NBA Season Suspended in March
When Utah Jazz center Rudy Gobert tested positive for COVID-19, it caused the NBA season to come to a screeching halt on March 11.
Initially, NBA commissioner Adam Silver said the league would be on a 30-day hiatus at the time he announced the shutdown, but it’s gone on longer than that and it’s still uncertain if it will be able to return in 2020.
The NBA was the first major professional sports’ league that suspended its season and ushered in the remaining leagues to suspend their seasons too, including NHL and MLB.
Sports’ suspensions came at an interesting time outside of the coronavirus outbreak, as many more states were just expanding their legalized options for sports betting.
League ‘Not in a Position to Make Any Decisions’
According to a comment Silver made during the NBA Board of Governors meeting held April 17, the league isn’t in any position to make any decisions at the present time, and there’s no telling when they will be.
When it comes to “bubble-like concepts,” like holding NBA games without fans present, Silver says the league isn’t seriously engaged to that particular kind of environment, given the fluidity and uncertainty of the outbreak’s nature.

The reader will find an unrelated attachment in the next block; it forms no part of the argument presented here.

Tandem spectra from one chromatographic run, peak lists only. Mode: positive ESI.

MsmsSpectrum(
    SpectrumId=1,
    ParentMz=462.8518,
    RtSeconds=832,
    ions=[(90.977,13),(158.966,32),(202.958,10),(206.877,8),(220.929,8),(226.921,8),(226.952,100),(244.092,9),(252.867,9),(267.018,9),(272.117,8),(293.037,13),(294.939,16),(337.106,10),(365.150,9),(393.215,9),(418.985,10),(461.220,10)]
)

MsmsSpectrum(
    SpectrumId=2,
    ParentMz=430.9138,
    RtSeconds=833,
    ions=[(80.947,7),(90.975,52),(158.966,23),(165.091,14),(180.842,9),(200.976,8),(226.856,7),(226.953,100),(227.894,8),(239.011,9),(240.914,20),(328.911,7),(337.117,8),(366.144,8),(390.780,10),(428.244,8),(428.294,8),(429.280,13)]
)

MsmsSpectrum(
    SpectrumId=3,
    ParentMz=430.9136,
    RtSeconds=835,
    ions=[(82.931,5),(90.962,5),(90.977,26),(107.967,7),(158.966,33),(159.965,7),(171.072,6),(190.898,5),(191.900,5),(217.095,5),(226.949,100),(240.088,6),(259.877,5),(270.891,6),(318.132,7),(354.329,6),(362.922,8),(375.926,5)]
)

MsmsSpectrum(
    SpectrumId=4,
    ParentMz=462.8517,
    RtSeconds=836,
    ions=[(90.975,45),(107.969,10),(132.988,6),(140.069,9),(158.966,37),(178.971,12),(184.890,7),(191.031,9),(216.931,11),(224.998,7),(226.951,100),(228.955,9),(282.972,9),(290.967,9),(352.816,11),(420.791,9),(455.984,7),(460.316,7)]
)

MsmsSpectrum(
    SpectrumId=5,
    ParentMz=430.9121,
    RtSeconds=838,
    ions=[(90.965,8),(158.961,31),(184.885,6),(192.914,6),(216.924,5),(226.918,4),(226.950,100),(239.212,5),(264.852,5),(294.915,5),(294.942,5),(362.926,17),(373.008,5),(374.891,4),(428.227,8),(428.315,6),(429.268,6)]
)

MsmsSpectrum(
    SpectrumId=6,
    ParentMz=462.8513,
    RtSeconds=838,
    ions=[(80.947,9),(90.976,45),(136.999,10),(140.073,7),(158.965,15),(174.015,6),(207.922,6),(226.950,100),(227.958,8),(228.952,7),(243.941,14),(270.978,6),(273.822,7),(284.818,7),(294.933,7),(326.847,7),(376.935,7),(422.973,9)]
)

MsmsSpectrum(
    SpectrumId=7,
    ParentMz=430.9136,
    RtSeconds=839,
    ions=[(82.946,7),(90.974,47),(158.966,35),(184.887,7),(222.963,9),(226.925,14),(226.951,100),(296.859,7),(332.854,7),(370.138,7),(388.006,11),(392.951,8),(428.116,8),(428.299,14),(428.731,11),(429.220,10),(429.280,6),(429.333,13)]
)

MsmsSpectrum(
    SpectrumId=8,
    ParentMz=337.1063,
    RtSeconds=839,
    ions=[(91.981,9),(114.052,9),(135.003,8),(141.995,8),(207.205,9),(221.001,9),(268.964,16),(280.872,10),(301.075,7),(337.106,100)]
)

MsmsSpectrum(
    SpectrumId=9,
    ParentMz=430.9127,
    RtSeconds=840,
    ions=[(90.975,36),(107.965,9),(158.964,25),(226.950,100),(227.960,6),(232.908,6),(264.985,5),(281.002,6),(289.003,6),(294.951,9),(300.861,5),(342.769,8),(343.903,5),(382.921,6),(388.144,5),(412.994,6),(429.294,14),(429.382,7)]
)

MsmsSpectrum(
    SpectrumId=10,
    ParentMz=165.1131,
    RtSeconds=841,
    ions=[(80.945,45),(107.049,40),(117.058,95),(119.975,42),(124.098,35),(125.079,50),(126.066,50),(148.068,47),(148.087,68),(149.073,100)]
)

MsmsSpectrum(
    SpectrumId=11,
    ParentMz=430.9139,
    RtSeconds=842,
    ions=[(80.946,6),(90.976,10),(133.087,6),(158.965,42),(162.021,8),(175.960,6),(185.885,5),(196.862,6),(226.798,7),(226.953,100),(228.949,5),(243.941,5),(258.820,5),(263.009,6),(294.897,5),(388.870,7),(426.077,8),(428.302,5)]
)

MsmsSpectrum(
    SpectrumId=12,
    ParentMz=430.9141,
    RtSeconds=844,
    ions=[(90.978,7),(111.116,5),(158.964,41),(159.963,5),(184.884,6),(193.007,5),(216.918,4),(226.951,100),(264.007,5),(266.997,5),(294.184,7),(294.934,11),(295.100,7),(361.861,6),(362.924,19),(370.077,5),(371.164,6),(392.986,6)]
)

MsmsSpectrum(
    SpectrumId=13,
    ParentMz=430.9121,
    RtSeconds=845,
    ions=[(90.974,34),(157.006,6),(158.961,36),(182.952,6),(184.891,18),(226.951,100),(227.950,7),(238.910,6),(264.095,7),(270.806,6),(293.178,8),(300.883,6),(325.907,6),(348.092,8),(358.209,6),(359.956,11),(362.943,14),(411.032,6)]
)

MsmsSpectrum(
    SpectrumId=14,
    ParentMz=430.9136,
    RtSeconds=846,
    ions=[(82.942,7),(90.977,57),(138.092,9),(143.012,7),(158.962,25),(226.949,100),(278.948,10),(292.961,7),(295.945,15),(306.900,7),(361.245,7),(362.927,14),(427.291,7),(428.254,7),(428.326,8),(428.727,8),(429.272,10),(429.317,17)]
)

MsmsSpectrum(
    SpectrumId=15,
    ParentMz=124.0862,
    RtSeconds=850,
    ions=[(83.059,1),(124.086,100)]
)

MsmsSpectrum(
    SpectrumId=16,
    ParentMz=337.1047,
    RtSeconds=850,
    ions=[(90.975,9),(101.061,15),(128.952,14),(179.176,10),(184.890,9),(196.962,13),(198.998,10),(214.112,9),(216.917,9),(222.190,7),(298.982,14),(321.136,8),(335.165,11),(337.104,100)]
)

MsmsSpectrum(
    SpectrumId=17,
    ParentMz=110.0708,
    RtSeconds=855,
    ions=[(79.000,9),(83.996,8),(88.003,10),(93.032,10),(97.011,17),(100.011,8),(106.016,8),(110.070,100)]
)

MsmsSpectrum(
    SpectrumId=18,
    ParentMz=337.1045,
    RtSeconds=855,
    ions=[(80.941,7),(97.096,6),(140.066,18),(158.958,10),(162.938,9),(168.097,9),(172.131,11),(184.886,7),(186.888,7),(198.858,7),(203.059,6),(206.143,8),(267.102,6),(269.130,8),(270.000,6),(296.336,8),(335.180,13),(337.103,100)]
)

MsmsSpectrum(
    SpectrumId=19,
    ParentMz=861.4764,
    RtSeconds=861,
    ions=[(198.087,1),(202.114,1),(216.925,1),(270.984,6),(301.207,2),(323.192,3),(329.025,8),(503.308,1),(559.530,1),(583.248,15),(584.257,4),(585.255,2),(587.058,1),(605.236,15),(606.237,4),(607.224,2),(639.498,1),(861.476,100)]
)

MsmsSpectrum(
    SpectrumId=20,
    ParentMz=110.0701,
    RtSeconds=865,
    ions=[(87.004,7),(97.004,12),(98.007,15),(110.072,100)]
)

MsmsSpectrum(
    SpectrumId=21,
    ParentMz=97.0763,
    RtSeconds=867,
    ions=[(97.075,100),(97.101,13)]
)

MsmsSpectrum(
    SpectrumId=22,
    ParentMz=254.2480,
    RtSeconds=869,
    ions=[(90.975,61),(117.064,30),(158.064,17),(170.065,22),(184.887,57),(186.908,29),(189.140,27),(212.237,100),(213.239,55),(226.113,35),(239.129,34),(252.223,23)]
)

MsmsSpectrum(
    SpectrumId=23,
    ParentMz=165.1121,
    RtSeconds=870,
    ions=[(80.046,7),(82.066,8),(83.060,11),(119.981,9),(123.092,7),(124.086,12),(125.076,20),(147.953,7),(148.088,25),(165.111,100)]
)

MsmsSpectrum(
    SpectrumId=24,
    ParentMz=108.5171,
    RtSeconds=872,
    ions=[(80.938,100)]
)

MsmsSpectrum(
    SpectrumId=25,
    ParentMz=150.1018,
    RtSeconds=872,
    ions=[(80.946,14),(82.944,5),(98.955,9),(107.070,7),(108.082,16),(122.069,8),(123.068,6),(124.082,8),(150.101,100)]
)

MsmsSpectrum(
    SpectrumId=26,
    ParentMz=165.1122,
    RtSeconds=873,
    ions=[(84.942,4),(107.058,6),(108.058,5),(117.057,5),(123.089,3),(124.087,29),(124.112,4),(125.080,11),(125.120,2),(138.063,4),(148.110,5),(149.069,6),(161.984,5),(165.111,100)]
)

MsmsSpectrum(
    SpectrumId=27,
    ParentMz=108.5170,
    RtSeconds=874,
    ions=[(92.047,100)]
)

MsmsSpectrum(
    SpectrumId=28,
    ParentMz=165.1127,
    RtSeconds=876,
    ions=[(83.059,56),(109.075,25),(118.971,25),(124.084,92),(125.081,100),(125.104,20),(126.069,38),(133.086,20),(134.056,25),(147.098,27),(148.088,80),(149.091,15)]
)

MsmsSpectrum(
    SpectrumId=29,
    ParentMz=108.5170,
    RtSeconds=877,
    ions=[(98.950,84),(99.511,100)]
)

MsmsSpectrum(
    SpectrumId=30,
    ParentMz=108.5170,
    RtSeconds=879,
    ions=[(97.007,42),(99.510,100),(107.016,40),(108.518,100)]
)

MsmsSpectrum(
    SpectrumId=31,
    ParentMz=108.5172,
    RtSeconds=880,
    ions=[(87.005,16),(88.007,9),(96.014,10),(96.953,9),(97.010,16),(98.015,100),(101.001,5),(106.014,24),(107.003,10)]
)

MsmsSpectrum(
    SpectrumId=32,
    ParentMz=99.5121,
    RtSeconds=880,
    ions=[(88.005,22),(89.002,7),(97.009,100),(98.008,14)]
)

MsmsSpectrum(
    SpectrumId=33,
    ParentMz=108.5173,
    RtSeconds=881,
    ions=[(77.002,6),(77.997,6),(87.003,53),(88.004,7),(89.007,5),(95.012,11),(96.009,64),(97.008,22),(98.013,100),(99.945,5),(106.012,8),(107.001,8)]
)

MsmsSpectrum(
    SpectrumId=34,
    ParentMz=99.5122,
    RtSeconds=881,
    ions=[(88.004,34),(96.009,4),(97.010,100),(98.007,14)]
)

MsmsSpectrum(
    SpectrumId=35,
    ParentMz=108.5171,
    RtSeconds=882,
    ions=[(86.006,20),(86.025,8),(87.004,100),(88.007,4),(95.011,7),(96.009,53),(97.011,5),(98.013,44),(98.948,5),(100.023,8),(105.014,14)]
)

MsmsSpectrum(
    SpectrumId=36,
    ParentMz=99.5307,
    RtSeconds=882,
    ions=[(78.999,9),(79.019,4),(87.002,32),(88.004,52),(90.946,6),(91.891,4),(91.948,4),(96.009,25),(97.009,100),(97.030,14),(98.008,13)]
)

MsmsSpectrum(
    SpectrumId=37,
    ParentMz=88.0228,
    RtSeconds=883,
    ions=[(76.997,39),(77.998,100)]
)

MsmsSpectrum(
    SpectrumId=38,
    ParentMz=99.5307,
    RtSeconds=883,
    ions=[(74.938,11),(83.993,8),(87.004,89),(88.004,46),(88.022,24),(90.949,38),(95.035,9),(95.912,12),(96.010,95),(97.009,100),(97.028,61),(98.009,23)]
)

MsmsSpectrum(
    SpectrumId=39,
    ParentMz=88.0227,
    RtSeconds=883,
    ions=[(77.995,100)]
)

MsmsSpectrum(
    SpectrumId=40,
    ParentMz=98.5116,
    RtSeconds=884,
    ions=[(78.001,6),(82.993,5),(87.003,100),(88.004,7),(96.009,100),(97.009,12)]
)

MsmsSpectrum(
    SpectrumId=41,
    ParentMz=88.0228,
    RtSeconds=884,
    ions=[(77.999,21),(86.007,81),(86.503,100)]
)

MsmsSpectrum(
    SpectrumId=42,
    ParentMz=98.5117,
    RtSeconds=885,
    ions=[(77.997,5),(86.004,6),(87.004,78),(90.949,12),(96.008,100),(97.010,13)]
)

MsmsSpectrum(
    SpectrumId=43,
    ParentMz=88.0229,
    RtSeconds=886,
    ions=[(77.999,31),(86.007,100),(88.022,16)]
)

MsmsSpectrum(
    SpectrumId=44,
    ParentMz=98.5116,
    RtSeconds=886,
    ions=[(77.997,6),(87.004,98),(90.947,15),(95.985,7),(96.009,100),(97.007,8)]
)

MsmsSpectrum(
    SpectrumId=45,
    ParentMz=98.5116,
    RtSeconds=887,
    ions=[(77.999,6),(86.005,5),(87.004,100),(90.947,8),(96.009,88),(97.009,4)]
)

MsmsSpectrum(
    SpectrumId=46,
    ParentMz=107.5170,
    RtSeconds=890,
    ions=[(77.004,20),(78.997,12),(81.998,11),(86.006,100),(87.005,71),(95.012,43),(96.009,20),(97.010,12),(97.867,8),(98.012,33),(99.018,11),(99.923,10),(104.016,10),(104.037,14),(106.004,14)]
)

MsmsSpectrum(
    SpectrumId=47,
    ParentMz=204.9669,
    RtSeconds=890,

The league is prioritizing human life over anything else, and that’s where the conversation began and ended during the board meeting.
Fanless Sports; Viable Solution in Bringing Resuming Sports
According to the testimony of some players at the G League Winter Showcase, a fan-less event setup would be a good solution in slowly reintroducing sports amid this pandemic. No fans? No issue.
The transition would be a seamless one because the schedule could work efficiently.
The games would start as scheduled, and players would leave the facility promptly once their games finish up. The absence of fans means the avoidance of unnecessary contact with more people than what’s required to get these games played and filmed.
Important April NBA Updates
April 17: According to sources close to ESPN’s Adrian Wojnarowski, the NBA and NBPA are working on closing a plan that will withhold 25 percent of every player’s paycheck in the league, starting May 15.